Artificial Intelligence and the Human Workforce

Dean Durrant

Earlier in July, Google rolled out their jobs platform. It was met with a mixed response – some in the recruitment world claimed it would revolutionise candidate experience; others were worried that it spelled the end of their careers. Yes, Google for Jobs prompted yet another speculative debate as to whether or not Artificial Intelligence will replace human jobs.

In recent years, conventions and expos in the technology-obsessed countries of Asia have lovingly demonstrated their creations. So called ‘robots’ that are capable of minor conversation, carrying items and walking (well, rolling) around. What was once confined to realms of science fiction is becoming reality.

You only need to look as far as the best-selling Amazon Echo. A small, cylindrical shaped device that can reply to your questions, obey your commands and do your online shopping for you.

Certainly, you could argue that as technology becomes more advanced, humans have less to do. Basic tasks require less effort. Really, it doesn’t take more than a few clicks to order something from Amazon and now you can simply do it by speaking out loud.

Artificial intelligence is increasingly creeping in to our everyday lives. So, what about our working lives? You barely need to search too far to realise that some people have descended in to mass hysteria over the whole thing. Not only will certain jobs become extinct by 2030, but the entire human race will be wiped out once the robots take over.

Whilst this apocalyptic vision of the future is fueling online conspiracy theorists, it’s not exactly given much credence by industry analysts and scientists.

There is reason to believe, however, that some jobs will no longer require an actual human person in order to be performed accurately and efficiently.

Last year, it was revealed that a construction company in America has started using robots to replace bricklayers. Why? Because they can lay up to 3,000 bricks per day – that’s six times as much as many human. And, with a burgeoning demand for housing, there is a need for speed.

The New York based firm Construction Robots has unveiled SAM (that’s Semi-Automated Mason) – an AI that could have major implications for the building trade here in the UK and around the world.

Another job set to be under pressure soon is that of the delivery driver, because Amazon and the like are keen to pioneer delivery via drone. It’s probably only owing to legal complications surrounding privacy and ensuring parcels aren’t left out in the open that it hasn’t happened sooner.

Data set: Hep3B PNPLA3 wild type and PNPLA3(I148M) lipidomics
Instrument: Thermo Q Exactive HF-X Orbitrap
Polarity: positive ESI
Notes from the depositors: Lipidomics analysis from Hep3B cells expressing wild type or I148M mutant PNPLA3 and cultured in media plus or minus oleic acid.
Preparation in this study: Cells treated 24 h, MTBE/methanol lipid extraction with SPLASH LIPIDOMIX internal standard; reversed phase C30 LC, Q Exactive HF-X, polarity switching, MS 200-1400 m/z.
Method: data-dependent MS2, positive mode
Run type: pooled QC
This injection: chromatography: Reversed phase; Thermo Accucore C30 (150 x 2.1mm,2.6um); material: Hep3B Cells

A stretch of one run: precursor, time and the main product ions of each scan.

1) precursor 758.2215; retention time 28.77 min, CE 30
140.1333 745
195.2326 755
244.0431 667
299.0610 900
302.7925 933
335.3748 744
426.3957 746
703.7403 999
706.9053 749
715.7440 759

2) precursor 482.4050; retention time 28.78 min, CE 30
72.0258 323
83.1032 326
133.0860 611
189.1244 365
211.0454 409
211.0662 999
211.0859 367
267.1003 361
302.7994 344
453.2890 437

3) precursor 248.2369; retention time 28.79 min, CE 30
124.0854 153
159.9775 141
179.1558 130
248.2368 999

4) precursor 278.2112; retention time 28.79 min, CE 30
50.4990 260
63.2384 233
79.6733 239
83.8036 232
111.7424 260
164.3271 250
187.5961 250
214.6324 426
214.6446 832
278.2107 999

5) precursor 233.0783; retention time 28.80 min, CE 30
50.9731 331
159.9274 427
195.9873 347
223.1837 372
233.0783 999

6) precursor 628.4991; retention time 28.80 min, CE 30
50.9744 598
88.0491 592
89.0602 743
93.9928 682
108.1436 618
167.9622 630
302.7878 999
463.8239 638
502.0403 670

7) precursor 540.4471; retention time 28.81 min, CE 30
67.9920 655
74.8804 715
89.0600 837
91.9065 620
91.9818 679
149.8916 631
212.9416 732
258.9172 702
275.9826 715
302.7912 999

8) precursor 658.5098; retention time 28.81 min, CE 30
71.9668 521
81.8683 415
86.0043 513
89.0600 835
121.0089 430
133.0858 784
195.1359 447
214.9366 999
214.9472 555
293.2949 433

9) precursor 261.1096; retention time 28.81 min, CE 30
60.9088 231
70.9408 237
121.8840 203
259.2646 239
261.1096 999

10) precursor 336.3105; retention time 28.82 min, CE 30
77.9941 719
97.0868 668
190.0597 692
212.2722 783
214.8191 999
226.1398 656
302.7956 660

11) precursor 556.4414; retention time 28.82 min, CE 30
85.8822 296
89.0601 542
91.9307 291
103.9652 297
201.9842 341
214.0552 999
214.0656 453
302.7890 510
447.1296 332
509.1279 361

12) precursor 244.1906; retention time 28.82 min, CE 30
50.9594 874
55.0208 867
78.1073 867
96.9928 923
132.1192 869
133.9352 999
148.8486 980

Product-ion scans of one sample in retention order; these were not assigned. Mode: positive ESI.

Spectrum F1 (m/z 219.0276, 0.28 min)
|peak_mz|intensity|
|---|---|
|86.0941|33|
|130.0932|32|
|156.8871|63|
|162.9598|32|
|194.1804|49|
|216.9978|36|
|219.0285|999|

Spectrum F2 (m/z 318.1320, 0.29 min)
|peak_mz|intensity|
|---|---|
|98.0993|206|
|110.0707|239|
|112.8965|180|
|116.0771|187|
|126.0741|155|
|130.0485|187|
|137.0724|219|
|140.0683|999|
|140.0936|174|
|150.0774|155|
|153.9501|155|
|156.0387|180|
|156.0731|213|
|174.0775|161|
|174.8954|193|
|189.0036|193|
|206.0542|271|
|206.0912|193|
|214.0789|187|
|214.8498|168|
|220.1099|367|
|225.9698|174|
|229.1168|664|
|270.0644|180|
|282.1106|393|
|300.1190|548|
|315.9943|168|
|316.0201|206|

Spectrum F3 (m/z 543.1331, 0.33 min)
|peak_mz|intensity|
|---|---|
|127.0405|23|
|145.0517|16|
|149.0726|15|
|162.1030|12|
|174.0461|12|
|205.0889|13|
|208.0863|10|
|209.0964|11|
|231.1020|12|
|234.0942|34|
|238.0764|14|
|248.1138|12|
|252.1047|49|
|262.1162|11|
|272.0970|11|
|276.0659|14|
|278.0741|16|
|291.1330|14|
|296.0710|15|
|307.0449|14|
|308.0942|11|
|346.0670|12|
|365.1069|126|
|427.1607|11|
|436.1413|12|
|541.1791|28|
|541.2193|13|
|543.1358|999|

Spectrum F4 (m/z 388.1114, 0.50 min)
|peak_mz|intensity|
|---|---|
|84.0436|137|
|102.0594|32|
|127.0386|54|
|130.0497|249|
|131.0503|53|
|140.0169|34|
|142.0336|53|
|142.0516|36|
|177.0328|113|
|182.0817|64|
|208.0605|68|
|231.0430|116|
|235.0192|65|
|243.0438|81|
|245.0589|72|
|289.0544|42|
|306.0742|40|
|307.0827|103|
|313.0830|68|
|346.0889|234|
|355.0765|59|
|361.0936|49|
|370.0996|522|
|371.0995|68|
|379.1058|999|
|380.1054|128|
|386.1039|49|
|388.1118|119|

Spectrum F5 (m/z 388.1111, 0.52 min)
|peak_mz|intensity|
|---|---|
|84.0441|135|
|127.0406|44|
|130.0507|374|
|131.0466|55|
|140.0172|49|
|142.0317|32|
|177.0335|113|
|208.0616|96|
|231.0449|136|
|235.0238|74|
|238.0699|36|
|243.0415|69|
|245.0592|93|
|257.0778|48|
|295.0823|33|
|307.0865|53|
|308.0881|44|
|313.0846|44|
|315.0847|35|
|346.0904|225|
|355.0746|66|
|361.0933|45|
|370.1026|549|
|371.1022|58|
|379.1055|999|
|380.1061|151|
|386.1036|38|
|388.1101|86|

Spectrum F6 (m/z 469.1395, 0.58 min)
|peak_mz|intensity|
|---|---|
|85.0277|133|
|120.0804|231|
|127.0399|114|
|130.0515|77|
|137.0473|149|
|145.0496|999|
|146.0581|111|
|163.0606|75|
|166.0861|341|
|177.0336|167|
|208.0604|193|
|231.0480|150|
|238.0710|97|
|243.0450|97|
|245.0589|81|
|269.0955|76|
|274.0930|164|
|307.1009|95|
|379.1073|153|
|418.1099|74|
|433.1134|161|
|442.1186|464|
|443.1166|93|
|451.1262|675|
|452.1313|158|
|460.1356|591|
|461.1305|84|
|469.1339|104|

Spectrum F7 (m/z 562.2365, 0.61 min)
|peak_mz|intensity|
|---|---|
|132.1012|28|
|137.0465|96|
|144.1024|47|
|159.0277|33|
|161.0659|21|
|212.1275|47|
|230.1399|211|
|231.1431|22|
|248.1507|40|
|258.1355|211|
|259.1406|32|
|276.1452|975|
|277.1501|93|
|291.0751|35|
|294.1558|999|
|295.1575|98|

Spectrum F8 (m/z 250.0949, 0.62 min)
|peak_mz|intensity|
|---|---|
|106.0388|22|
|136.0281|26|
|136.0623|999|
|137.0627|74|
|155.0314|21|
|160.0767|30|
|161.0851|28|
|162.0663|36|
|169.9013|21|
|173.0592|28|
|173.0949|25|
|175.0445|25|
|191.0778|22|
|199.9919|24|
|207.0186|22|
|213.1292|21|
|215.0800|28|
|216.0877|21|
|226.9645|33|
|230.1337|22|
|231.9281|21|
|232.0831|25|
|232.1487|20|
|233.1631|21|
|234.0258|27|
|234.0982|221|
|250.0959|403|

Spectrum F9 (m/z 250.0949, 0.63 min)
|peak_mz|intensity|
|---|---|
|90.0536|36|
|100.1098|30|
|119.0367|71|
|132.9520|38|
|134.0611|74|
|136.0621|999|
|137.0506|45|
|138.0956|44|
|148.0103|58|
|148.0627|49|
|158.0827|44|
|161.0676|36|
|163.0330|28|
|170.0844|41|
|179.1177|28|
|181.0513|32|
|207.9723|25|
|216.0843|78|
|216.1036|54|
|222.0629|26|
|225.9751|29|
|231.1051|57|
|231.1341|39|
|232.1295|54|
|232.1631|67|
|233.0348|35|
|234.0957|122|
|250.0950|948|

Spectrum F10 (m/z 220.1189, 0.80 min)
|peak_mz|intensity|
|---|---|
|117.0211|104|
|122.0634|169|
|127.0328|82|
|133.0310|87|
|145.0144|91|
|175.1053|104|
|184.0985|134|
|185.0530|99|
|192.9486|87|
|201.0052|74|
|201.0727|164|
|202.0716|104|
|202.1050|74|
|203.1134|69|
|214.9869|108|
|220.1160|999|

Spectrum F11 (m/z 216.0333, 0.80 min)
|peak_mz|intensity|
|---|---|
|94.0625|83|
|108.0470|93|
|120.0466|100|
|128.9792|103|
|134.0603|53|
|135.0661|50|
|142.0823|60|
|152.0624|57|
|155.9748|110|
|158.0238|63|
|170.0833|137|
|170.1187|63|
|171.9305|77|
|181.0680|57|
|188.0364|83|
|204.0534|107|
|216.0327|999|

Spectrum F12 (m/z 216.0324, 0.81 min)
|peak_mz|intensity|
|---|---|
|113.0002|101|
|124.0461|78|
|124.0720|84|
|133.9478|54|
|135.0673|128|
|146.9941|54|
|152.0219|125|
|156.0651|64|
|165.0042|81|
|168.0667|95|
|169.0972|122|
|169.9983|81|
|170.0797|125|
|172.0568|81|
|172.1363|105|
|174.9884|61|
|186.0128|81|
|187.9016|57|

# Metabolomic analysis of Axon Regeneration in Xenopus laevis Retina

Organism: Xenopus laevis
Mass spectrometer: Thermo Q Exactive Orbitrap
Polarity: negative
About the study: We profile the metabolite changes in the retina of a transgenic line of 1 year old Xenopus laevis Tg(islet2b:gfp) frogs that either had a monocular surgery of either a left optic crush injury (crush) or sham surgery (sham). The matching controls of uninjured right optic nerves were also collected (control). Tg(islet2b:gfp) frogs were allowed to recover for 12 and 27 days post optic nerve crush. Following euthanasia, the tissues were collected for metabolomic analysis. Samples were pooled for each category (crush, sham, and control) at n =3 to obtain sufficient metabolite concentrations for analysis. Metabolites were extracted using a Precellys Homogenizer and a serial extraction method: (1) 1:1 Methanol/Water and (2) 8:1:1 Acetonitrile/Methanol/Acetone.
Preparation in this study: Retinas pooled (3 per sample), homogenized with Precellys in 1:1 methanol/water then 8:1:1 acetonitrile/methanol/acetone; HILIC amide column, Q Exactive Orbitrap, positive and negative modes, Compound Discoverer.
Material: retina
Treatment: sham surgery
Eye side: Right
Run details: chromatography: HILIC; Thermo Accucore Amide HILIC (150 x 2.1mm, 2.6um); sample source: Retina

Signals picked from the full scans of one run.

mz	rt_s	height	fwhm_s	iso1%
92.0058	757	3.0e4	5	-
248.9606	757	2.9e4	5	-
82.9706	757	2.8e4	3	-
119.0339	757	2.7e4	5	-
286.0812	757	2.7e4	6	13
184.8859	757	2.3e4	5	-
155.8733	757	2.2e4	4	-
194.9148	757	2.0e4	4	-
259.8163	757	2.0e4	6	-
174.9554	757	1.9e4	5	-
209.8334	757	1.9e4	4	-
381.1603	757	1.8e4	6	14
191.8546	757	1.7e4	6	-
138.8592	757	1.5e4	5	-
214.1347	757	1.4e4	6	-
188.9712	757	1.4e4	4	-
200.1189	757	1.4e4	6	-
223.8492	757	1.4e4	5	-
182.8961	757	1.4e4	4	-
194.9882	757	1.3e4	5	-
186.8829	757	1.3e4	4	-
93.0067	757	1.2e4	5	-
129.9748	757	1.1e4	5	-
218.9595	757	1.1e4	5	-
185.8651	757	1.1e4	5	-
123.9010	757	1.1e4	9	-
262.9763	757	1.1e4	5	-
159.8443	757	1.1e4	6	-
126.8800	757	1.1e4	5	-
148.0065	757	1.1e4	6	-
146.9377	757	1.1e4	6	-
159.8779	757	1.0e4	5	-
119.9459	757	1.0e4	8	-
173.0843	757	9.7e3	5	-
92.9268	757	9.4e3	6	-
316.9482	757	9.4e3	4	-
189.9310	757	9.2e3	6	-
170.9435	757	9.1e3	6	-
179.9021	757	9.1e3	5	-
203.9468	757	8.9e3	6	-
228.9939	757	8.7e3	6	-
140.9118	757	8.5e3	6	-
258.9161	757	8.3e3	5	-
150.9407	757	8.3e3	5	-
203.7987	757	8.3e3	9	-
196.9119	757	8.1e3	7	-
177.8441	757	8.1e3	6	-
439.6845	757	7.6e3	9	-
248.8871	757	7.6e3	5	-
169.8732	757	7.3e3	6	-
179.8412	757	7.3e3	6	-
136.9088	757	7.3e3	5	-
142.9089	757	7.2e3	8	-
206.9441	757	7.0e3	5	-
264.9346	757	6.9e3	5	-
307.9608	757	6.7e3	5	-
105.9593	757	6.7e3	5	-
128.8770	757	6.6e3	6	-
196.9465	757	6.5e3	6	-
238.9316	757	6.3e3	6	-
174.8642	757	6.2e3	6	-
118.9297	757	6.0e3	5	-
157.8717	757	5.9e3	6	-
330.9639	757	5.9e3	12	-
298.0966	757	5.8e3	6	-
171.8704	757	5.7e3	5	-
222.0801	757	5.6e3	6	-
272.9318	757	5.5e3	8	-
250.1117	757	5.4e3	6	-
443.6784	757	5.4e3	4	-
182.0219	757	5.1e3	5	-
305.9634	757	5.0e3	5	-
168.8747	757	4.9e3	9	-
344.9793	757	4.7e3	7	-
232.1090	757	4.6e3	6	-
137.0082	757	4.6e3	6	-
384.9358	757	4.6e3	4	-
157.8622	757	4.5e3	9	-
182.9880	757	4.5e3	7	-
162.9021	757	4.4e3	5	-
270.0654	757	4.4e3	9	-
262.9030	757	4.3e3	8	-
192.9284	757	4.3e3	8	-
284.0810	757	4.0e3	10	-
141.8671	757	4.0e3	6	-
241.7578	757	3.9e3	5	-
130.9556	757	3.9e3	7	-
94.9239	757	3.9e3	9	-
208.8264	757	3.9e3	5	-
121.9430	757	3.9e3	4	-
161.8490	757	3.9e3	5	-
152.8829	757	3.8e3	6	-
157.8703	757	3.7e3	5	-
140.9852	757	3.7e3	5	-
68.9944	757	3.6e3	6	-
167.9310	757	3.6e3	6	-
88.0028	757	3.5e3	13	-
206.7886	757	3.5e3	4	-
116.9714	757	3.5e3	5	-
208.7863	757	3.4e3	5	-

Bookkeepers, translators and even air traffic control positions are all touted to be replaced with AI or software that can analyse and interpret data as effectively as any human.

Think about it: How did you book your last holiday? Through a travel agent in an office or online through a price comparison site? How did you consume your last piece of news? By picking up a newspaper or by flicking through your phone?

Just as ‘period’ trades such as coal miners and lamp lighters have naturally become extinct as other ways of doing things emerge, so to will certain professions take one last step in to the sunset. It’s simply a case of changing needs: We consume things differently as technology advances.

So, no, the robots aren’t taking over. But if you use your smartphone or Kindle instead of borrowing a book from the library, are you in a position to complain should your job become threatened by technology?

It’s easy to get swept up in the uncertainty that AI poses to the human workforce. Maybe we’ll all have to prove that we’re so totally indispensable at our jobs to ensure we don’t get replaced.

And, who knows, maybe having an AI for a workmate will be less annoying than someone who brings in smelly lunches or talks really loudly on the phone.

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